I have been seeing code using "AES/EAX/NoPadding" but I'm also aware that padding schemes are supported for AES-EAX. I would like to know if choosing NoPadding as a padding scheme has security implications for EAX mode of operation. Thanks!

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    $\begingroup$ May we assume a Java security provider for the answers? If so, which provider are you targeting specifically? Strings like "AES/EAX/NoPadding" only make sense in specific context. $\endgroup$ – Maarten Bodewes Aug 18 '16 at 17:17

The EAX mode of operation is defined for 128 bit block ciphers. It consists of a combination of CTR mode for confidentiality and OMAC for authentication and nonce derivation. CTR mode does not require padding, but OMAC does, since it is based on CBC-MAC, when the length of the plain text is not a multiple of 128 bits.

Hence, such specifications might mean one of two things.

  1. It means that standard OMAC padding is implied and doesn't have to be specified twice.
  2. It means that the plain text will always be an integer multiple of 128 bits, meaning that the OMAC padding algorithm would never have to be invoked.

Hence, if the API doesn't require you to explicitly specify the OMAC padding specified in the EAX paper, NoPadding will comply with the security claims in the EAX paper.

That said, in some cases there are additional security requirements for hiding the length of the plain text, by padding each message to a fixed length, but that falls outside of the scope of EAX, as well as most (all) other AEAD modes as well.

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  • $\begingroup$ For Java it is almost certainly the first one, although technically it may still rely on the provider implementing EAX (Bouncy probably). Note that OMAC is also known as CMAC and that CTR is actually called SIC (Segmented Integer Counter) in Bouncy itself. Oh, and you're missing the conclusion: (NoPadding is secure). $\endgroup$ – Maarten Bodewes Aug 17 '16 at 22:05
  • $\begingroup$ CMAC is based on OMAC, but EAX uses OMAC in both CMAC conformant and non-conformant ways. SIV mode, on the other hand, uses only CMAC. $\endgroup$ – Henrick Hellström Aug 17 '16 at 22:47
  • $\begingroup$ Hmm. If I remember correctly then CMAC is identical to the first version of OMAC. But I could be mistaken. $\endgroup$ – Maarten Bodewes Aug 17 '16 at 22:50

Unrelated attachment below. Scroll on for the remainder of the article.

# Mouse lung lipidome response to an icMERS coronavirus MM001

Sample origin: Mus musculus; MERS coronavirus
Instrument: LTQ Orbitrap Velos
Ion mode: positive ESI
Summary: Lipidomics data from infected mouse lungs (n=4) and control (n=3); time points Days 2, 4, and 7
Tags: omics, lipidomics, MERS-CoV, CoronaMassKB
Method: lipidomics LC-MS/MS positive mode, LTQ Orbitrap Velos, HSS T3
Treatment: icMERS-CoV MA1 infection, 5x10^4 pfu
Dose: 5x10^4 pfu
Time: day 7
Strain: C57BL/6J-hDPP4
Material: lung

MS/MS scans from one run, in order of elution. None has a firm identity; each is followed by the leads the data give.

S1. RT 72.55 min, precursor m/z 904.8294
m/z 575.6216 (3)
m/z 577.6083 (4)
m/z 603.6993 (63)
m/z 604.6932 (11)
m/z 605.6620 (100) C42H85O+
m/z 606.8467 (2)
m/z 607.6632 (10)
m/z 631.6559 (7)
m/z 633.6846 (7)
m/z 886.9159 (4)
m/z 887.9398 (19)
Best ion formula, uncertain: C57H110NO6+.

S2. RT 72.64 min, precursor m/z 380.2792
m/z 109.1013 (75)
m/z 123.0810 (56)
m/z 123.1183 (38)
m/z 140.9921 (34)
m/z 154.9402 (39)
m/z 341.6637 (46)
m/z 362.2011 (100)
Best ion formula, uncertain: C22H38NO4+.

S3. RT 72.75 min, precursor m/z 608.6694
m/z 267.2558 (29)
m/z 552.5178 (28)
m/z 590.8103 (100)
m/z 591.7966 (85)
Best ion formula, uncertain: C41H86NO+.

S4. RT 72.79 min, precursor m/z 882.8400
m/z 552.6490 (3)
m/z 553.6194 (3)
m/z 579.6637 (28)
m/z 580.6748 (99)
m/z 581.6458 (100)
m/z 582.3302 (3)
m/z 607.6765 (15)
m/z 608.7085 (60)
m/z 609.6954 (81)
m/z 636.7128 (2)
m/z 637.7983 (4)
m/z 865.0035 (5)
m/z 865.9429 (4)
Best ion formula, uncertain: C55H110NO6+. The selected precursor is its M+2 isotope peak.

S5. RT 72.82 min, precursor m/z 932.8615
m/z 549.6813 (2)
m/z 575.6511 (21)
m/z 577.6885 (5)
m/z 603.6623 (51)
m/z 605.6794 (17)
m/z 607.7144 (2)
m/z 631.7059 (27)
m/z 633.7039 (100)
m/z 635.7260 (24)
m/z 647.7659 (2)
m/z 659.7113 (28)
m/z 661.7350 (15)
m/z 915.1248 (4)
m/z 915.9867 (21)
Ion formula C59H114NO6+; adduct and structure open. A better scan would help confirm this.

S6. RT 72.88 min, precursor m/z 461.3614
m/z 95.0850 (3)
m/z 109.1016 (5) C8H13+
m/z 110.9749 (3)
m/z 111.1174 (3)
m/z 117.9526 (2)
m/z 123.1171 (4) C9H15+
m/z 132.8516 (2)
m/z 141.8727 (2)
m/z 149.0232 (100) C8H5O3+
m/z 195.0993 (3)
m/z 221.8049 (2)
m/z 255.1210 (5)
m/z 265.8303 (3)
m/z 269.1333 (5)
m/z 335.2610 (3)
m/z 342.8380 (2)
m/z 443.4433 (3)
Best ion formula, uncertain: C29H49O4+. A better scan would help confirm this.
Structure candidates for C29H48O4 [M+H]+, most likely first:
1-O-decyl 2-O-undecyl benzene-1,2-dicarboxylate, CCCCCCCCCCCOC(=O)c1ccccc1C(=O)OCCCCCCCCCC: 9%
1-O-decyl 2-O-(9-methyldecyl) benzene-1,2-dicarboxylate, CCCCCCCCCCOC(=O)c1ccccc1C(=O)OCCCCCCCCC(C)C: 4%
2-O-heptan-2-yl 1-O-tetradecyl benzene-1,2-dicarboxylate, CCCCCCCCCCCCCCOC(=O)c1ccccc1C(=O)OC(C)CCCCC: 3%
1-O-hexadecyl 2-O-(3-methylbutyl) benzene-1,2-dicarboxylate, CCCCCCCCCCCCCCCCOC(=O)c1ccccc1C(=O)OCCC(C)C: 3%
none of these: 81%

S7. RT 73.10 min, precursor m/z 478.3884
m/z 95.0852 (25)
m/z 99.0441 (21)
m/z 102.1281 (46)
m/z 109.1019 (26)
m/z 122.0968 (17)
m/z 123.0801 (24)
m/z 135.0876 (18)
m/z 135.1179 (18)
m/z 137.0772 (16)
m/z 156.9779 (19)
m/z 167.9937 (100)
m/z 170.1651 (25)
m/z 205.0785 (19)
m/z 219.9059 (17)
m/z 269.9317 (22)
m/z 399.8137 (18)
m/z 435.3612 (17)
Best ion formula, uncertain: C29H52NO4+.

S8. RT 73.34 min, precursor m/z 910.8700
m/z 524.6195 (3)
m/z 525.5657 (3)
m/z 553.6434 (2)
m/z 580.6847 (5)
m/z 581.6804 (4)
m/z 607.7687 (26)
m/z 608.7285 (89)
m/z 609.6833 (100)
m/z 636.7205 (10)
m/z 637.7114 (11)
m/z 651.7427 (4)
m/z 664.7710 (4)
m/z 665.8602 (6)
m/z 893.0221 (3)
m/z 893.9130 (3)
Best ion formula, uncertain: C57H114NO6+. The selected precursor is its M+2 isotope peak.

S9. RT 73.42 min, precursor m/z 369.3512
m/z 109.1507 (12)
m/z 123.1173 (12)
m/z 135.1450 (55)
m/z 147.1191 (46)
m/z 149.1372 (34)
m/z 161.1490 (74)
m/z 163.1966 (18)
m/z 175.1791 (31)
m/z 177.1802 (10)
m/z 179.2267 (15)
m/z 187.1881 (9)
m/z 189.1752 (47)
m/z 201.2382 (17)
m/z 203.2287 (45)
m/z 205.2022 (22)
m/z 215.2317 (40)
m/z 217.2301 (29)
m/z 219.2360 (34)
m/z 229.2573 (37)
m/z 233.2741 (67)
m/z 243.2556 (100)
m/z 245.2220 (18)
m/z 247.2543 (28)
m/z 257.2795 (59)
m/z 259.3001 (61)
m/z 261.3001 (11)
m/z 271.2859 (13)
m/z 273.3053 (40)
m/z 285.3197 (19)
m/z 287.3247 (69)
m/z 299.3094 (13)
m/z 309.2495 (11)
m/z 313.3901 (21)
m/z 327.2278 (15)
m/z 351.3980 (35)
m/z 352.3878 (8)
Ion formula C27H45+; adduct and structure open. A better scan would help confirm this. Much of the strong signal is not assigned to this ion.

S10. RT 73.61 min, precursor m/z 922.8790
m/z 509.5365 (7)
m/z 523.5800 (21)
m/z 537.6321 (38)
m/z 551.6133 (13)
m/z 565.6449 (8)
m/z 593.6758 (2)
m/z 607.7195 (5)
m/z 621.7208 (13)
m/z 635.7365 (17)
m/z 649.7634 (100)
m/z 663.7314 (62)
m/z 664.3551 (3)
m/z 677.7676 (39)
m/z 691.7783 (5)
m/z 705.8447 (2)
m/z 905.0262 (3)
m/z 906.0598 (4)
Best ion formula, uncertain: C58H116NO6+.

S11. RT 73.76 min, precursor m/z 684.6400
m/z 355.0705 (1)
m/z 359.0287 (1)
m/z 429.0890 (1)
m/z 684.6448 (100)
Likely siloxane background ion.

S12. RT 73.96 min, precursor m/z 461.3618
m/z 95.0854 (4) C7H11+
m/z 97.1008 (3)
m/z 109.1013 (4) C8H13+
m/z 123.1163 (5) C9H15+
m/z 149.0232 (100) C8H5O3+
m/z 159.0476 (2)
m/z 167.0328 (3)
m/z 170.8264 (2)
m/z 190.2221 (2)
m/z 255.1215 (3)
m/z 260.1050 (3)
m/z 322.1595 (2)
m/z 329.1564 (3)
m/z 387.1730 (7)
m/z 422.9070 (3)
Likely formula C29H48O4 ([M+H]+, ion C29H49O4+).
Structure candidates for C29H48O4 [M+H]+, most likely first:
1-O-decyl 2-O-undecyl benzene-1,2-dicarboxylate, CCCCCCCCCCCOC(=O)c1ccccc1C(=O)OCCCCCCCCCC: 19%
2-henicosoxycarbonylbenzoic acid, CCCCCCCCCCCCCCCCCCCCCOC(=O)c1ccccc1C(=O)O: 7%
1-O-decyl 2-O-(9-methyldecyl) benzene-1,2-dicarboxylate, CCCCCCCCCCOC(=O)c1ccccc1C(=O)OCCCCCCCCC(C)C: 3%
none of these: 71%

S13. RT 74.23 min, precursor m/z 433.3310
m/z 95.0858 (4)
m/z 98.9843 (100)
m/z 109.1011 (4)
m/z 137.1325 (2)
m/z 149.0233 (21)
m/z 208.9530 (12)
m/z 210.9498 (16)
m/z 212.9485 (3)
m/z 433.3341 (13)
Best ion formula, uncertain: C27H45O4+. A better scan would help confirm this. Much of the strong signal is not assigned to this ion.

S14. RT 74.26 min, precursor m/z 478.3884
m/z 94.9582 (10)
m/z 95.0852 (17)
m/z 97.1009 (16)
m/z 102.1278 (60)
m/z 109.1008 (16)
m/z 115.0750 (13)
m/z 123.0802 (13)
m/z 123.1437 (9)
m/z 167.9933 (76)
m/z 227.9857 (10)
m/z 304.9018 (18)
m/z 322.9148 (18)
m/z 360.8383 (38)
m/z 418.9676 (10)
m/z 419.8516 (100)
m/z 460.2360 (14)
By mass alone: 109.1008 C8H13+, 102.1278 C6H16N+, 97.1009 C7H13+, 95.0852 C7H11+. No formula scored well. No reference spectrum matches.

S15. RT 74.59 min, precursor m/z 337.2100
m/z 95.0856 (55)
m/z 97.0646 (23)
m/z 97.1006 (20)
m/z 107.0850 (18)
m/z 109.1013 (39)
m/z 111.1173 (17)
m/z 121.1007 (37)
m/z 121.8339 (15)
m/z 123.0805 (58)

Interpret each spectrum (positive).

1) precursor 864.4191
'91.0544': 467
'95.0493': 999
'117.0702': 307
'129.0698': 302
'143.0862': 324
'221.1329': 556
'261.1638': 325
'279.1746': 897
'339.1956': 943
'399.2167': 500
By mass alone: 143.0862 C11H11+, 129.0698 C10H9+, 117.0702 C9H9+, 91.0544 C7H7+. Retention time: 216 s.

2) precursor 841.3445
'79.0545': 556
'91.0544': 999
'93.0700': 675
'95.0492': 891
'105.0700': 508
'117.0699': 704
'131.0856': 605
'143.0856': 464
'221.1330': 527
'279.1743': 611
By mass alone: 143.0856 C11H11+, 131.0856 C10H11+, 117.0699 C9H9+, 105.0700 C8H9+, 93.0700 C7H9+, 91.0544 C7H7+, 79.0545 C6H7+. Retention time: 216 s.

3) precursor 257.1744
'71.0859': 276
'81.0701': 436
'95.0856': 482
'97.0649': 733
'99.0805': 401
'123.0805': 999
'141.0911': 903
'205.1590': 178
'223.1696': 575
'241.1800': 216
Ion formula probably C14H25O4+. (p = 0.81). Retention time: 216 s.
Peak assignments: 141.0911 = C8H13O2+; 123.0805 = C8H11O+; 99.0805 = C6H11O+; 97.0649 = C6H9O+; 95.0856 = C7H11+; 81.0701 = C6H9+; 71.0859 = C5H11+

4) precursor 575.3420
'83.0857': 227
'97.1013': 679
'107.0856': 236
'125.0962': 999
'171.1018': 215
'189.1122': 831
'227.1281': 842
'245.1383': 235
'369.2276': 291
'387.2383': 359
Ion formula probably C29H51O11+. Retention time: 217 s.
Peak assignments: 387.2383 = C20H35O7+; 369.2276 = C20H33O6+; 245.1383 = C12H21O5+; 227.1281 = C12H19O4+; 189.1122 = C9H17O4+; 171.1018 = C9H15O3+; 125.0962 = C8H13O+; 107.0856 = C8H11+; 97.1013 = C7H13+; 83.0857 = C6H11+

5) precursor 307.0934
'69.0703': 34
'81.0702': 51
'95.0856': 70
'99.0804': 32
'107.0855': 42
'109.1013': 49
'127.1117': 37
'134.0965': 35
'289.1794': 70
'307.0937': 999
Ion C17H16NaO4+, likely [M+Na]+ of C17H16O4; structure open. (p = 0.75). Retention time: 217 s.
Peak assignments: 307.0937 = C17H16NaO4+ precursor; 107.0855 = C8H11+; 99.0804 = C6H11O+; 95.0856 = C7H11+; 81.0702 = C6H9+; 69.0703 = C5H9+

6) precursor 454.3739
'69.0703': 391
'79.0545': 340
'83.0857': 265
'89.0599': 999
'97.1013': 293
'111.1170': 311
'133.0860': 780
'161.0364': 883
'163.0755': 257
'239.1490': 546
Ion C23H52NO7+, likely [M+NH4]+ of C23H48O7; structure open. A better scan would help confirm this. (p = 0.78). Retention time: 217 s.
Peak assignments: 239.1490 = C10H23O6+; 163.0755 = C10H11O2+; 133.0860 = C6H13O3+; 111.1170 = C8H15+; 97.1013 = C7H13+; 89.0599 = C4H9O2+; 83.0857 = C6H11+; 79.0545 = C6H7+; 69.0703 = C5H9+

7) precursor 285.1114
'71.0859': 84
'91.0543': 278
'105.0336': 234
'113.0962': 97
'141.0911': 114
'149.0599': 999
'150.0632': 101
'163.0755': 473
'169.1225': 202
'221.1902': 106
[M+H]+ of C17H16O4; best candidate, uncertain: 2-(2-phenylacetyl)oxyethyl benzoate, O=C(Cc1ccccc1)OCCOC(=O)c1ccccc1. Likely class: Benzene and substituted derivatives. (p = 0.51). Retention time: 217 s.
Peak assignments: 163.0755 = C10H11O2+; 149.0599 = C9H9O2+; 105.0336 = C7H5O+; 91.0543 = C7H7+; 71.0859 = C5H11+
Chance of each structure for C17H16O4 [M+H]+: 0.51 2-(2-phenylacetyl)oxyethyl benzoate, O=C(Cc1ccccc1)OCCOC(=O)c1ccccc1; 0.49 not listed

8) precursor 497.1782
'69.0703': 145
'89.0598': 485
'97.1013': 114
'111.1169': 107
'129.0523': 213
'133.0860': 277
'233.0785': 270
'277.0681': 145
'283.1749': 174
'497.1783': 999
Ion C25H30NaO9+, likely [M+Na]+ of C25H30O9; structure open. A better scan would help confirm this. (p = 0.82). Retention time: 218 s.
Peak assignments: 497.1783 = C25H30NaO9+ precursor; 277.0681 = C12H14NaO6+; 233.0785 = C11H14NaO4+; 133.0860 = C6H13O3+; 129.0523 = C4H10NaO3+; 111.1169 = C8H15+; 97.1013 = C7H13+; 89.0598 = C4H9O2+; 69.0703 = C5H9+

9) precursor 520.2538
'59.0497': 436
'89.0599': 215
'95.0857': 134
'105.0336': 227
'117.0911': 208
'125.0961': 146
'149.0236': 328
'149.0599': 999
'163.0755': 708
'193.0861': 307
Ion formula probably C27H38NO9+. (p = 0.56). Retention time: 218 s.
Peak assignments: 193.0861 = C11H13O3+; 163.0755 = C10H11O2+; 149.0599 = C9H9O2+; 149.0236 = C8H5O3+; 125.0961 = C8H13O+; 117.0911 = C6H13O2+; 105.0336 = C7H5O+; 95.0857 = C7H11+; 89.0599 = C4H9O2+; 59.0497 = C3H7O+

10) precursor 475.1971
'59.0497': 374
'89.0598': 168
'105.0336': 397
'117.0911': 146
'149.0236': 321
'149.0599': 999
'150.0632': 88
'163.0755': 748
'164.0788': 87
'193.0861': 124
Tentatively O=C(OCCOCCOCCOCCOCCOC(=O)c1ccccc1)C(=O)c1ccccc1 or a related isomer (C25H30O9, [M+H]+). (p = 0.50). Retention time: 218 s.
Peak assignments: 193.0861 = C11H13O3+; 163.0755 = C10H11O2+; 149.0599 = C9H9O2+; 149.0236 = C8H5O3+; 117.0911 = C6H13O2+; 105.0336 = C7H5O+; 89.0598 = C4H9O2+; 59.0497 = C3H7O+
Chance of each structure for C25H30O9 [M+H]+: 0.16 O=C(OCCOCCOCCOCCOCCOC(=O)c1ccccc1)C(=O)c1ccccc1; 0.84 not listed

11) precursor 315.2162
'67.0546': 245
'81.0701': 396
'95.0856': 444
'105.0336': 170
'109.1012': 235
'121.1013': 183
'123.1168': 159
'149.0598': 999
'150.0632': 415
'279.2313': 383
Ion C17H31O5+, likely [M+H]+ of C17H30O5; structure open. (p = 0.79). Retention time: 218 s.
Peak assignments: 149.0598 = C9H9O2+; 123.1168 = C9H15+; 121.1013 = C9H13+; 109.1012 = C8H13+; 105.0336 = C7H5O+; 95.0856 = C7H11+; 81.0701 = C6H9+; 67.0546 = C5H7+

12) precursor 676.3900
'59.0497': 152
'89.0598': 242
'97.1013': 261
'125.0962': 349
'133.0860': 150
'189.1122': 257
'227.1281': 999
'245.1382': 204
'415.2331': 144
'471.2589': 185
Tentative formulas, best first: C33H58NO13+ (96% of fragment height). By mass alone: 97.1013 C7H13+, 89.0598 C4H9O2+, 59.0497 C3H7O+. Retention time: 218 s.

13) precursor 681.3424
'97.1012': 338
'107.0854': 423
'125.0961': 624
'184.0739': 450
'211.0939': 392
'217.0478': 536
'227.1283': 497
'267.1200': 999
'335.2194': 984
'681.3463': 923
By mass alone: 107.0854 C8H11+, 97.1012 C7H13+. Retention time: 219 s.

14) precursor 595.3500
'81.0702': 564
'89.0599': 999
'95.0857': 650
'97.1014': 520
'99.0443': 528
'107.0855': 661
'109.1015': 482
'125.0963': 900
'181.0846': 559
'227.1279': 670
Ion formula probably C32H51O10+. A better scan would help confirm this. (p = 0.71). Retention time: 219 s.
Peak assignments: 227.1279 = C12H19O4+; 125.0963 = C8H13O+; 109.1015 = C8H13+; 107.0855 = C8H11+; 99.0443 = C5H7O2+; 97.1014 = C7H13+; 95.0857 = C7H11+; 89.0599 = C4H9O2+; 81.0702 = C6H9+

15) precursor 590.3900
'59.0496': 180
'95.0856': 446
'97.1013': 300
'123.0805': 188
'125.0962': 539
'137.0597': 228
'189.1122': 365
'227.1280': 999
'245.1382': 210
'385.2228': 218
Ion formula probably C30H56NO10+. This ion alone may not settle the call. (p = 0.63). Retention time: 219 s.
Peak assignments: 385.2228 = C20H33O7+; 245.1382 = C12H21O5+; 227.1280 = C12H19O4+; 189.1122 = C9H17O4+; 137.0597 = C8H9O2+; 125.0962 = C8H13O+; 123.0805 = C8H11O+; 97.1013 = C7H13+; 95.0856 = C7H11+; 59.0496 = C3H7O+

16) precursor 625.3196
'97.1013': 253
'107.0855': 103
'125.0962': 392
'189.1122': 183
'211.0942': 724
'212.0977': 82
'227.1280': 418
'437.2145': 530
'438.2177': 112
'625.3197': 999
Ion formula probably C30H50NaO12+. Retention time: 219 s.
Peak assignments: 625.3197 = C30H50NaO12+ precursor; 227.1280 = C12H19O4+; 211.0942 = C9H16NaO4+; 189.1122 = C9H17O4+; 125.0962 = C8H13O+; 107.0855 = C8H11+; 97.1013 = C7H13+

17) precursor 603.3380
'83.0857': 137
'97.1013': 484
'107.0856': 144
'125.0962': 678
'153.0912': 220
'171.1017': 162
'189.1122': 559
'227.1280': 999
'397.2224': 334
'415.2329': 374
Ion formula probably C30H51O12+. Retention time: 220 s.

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    $\begingroup$ No, you are right, but EAX mode also defines a function $OMAC^{\tau}_K(M)$ which is basically OMAC with pre-padding. $\endgroup$ – Henrick Hellström Aug 17 '16 at 23:01
  • $\begingroup$ Thanks for the answers, that's exactly what I was after. $\endgroup$ – twrch Aug 18 '16 at 17:37

Assuming this is in Java, then EAX represents the entire algorithm, including the specific padding that is always performed for OMAC. The internal CTR (counter mode) encryption doesn't need padding. So the entire cipher doesn't need to be specified any padding at all.

As EAX certainly doesn't require padding to be used before the algorithm is applied, the answer is most certainly "no".

Even if it would, the padding mode for symmetric modes of operation (such as CBC) are not required for the mode to be secure. This differs from padding modes such as OAEP, which are required to make RSA secure.

Actually, it's rather the opposite: PKCS#7 compatible padding for CBC ("/PKCS5Padding" in Java) may introduce vulnerabilities against padding oracle attacks.

Padding for block cipher modes of operation may somewhat alleviate issues with side channel attacks based on the ciphertext length. The length of a ciphertext may leak quite a lot of information about the plaintext that was encrypted. In general you may need additional security measures above standard padding such as implemented for the cipher, if you want to protect against such side channel attacks.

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